(Reuters) - Britain's construction sector grew at its slowest rate since July 2013 last month, industry data showed on Monday, though house building remained robust, with residential construction enjoying its strongest year since at least 1997.

The Markit/CIPS construction purchasing managers' index fell to 57.6 in December from 59.4 in November, still comfortably above its long-run average but well below economists' forecasts of a slight decline to 59.0.

Readings above 50 denote growth.

The weakest sector was civil engineering, which reported an outright fall in output for the first time since May 2013, while the rapid rate of growth in house-building eased slightly to its lowest since June 2013.

Britain's housing market has cooled since the middle of the year, with mortgage approvals falling to their lowest in more than a year and house price growth slowing.

But Markit said 2014 still marked the best year for British house building since it started collecting records in 1997, news likely to cheer the government which has made boosting this a priority in the run-up to May's national election.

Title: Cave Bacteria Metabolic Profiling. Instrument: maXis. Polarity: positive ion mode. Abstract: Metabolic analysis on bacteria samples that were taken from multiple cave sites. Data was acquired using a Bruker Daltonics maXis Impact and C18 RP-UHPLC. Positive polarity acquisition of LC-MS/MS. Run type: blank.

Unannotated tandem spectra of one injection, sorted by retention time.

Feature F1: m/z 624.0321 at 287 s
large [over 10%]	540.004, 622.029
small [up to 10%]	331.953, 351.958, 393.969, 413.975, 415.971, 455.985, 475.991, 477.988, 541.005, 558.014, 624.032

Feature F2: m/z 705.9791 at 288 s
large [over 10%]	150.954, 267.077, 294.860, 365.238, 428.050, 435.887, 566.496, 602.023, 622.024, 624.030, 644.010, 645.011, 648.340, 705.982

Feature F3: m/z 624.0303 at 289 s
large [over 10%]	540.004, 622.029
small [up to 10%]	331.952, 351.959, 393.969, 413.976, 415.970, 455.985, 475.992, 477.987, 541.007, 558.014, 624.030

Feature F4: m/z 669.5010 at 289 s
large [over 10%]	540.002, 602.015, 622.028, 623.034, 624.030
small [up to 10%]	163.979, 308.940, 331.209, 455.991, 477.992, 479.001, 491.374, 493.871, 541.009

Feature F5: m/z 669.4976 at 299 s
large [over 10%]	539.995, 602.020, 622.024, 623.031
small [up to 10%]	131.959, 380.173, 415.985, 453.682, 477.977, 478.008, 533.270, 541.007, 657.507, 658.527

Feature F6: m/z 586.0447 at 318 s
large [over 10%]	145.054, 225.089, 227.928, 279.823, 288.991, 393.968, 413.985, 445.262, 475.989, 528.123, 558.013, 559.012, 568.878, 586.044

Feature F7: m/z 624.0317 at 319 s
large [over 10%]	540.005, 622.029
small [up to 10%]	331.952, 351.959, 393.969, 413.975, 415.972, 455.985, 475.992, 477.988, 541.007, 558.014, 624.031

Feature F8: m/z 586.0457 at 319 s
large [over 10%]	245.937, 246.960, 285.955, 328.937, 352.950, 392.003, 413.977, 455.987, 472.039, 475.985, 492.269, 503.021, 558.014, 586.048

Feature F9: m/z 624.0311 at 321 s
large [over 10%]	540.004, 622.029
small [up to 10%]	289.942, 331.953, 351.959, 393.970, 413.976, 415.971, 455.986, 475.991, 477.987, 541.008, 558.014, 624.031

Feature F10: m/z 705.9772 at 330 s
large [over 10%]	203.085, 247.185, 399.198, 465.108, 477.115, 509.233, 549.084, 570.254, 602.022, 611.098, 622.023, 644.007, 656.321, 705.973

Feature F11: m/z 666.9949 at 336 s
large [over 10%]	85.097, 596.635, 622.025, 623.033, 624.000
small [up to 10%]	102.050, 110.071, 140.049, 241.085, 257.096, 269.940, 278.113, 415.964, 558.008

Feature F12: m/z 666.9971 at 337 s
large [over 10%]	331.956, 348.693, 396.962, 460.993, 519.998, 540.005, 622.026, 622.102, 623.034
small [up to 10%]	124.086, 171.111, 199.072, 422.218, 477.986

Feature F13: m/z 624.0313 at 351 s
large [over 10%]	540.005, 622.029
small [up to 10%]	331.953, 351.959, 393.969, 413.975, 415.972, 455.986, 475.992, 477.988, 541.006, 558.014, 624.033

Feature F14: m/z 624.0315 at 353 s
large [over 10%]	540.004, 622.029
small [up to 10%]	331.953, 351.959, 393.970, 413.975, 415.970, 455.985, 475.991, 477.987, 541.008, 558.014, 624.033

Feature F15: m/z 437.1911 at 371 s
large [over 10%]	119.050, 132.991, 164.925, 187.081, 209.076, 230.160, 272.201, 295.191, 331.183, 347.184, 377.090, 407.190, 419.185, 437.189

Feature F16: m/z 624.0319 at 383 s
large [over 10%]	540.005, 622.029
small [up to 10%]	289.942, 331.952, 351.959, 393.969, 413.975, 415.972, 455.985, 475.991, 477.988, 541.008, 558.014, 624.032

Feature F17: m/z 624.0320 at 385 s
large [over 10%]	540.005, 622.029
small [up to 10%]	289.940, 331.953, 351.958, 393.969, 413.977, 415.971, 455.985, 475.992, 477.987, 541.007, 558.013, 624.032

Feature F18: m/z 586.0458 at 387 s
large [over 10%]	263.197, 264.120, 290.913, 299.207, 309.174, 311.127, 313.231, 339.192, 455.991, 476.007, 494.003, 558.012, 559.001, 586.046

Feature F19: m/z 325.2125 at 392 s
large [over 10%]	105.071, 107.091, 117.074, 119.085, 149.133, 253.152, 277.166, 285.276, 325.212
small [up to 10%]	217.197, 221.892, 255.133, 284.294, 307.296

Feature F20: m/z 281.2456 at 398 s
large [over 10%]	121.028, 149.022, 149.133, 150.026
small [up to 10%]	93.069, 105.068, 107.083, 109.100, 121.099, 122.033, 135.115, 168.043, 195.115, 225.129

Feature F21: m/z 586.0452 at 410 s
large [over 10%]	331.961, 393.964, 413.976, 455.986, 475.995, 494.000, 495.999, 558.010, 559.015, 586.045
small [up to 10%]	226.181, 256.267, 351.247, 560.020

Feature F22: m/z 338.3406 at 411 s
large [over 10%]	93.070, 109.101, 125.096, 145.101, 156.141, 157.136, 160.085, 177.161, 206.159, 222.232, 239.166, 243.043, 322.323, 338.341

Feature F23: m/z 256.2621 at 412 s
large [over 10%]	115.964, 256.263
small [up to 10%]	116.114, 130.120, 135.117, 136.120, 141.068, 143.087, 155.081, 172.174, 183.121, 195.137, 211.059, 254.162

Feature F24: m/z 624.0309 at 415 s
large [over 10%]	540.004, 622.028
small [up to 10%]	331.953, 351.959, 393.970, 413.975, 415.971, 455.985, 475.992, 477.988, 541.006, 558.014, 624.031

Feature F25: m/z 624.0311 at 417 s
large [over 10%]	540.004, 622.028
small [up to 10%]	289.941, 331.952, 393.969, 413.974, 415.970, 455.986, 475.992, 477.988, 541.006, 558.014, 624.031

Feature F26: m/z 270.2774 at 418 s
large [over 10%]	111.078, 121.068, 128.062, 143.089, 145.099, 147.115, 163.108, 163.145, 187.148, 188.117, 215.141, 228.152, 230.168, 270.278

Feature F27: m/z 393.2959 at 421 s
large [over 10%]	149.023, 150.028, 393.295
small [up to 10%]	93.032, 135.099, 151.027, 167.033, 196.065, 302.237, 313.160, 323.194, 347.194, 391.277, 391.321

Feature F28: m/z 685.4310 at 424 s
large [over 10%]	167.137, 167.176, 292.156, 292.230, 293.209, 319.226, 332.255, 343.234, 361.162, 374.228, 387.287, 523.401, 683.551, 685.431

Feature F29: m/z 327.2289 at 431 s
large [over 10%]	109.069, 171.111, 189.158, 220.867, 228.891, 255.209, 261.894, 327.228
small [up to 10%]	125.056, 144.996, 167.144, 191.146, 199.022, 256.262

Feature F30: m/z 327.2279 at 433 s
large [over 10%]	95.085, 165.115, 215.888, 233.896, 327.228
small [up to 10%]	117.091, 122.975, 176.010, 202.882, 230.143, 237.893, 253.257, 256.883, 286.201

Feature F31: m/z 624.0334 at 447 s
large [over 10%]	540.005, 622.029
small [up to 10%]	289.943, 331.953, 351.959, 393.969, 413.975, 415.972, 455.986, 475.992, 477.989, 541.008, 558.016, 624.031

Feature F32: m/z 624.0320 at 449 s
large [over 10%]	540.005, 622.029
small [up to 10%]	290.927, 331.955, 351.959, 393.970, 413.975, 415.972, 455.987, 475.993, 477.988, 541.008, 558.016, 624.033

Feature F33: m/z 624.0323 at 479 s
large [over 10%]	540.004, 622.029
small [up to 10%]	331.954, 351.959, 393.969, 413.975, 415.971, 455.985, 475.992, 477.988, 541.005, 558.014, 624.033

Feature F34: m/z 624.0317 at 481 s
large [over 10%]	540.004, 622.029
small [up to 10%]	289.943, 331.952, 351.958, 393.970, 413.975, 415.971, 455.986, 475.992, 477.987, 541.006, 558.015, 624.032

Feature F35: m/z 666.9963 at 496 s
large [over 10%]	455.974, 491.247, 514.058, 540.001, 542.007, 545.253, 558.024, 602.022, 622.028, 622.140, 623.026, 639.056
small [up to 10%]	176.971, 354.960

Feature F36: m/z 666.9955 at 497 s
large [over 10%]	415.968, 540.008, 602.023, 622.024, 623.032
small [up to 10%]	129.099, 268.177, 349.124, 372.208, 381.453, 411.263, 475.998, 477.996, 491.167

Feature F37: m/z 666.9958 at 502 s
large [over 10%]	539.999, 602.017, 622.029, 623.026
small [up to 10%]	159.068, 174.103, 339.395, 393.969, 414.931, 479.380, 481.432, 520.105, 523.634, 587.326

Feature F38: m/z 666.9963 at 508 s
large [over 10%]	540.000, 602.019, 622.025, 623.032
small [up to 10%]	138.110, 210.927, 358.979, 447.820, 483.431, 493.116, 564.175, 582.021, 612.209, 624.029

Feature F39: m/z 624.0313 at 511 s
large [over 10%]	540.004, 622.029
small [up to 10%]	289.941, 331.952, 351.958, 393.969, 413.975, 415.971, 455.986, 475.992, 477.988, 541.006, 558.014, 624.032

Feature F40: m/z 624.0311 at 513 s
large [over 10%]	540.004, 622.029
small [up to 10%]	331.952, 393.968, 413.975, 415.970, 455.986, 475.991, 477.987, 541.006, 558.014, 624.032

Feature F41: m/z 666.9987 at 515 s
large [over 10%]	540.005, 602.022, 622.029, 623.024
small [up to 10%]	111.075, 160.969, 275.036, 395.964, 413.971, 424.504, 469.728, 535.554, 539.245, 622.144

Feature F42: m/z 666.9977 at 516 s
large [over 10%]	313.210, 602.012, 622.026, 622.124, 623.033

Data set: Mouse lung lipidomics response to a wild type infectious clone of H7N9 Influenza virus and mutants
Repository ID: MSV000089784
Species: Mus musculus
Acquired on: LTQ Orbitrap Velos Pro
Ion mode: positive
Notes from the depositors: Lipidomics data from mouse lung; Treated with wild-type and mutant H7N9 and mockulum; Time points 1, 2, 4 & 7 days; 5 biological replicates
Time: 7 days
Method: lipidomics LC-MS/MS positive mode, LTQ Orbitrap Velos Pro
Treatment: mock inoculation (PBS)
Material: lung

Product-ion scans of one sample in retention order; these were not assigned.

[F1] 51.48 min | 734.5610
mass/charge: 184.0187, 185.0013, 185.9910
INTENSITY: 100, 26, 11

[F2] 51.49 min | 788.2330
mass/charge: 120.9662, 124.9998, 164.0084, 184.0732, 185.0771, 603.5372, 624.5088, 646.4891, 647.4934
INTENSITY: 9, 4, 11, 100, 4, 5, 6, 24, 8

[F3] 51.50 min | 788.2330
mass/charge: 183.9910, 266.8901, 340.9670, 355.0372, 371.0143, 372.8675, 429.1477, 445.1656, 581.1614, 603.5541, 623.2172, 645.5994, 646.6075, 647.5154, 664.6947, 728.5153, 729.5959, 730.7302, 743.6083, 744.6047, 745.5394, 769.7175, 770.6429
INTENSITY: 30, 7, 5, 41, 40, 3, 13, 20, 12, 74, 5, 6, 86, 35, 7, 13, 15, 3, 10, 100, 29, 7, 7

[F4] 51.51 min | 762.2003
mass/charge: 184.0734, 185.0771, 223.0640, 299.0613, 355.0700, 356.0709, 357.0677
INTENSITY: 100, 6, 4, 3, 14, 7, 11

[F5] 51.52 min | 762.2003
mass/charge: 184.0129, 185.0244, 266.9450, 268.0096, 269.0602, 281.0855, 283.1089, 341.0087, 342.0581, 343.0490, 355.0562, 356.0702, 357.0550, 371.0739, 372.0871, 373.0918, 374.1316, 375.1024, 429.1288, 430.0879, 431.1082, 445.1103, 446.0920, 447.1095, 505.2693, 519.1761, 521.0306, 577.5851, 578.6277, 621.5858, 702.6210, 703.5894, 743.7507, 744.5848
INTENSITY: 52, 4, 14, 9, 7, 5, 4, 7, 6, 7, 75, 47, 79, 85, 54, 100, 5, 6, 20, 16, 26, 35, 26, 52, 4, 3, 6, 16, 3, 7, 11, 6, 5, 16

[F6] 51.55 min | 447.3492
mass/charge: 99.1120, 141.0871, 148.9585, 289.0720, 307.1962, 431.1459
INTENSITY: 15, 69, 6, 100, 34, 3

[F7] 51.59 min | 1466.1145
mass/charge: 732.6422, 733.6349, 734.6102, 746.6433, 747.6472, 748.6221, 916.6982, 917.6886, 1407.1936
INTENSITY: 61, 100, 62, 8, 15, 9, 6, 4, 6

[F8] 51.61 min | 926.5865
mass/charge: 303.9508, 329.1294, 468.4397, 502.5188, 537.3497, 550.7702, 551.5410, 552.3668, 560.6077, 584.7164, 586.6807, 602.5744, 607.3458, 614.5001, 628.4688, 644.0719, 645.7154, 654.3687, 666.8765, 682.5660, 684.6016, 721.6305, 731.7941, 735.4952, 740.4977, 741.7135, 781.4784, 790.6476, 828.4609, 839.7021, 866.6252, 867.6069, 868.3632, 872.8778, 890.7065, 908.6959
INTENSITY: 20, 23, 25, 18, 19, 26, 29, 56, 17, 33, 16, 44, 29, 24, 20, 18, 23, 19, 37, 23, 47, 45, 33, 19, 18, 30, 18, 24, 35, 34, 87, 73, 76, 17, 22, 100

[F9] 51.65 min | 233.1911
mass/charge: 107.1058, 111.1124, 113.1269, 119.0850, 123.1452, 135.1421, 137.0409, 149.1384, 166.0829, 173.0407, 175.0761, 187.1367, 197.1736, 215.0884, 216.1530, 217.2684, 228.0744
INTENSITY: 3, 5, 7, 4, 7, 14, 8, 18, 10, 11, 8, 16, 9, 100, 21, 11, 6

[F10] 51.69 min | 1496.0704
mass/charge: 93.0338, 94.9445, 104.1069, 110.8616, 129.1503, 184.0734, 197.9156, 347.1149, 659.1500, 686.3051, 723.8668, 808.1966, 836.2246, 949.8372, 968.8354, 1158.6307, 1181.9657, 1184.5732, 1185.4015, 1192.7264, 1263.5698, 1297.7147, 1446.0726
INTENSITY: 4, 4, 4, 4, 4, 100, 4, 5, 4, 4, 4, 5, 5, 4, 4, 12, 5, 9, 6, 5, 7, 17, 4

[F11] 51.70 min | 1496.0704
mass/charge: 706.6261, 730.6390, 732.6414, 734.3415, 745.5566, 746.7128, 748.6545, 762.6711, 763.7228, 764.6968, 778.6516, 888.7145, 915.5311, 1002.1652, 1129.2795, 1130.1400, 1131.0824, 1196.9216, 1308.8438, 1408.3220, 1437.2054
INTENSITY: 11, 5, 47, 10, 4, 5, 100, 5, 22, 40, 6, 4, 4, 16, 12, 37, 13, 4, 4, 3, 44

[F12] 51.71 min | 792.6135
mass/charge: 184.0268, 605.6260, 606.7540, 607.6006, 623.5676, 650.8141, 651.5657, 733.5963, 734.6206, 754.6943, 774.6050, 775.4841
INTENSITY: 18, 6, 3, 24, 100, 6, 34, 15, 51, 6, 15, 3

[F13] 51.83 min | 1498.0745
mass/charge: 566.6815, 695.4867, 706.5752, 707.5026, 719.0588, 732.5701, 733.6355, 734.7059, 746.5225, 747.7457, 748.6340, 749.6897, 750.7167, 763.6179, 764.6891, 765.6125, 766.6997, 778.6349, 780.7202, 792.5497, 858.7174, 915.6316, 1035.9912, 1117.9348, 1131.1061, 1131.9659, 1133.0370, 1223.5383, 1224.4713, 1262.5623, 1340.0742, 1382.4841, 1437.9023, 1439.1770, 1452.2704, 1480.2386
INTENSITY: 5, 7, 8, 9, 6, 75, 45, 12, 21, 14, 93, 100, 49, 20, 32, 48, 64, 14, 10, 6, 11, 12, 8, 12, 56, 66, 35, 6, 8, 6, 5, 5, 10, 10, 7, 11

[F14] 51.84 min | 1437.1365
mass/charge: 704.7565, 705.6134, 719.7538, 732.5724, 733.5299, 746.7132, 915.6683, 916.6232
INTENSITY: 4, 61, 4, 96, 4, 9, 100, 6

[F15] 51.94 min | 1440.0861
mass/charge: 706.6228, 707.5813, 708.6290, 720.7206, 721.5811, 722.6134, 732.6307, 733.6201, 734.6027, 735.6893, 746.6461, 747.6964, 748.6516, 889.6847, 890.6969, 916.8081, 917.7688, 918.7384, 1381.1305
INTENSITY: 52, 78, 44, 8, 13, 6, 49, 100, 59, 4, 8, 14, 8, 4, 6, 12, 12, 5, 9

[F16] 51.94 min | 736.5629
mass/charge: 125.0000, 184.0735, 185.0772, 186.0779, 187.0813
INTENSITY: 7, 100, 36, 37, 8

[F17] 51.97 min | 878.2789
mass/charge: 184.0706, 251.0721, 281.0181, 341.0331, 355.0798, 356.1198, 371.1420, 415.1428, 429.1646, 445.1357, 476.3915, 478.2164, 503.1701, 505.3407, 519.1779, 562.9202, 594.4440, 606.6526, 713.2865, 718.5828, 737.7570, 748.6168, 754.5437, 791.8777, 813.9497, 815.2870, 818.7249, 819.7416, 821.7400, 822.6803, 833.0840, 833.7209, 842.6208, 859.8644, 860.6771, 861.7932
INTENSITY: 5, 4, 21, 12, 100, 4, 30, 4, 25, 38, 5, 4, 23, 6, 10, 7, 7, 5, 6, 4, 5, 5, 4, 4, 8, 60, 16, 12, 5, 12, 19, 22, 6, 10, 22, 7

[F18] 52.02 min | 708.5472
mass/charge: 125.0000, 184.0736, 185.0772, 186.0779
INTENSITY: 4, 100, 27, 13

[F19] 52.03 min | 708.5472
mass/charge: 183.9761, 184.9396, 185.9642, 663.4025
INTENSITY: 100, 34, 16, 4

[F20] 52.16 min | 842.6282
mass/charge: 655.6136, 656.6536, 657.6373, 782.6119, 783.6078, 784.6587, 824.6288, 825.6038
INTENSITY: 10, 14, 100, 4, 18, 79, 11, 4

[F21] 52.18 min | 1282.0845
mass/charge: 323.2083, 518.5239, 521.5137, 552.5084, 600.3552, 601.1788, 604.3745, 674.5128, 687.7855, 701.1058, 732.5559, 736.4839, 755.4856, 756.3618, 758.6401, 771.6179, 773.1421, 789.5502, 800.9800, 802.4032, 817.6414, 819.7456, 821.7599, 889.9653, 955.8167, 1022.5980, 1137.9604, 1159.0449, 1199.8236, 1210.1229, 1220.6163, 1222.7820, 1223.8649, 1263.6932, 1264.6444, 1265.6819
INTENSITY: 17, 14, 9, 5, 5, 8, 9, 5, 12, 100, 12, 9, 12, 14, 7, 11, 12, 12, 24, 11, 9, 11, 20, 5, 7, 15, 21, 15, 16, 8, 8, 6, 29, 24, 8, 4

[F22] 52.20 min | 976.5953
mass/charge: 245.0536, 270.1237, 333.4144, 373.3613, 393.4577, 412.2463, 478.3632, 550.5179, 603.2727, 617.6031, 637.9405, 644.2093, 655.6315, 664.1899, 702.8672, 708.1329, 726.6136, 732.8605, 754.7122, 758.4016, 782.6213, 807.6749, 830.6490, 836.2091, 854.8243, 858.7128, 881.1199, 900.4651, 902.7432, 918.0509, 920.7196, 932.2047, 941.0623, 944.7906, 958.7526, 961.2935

"While new business growth moderated to its lowest for a year-and-a-half in December, UK construction firms are still highly upbeat about their prospects for output growth in 2015," said Tim Moore, senior economist at Markit.

The survey also showed signs that wages might be starting to rise in the sector, with rates paid to subcontractors growing almost as rapidly as November's record-high pace.

Economists are forecasting that after several years of falling real wages, 2015 might bring the first widespread increase in pay since the 2008/09 financial crisis.

Construction makes up 6 percent of Britain's economy. A similar survey of the manufacturing sector published by Markit on Friday also showed slower growth.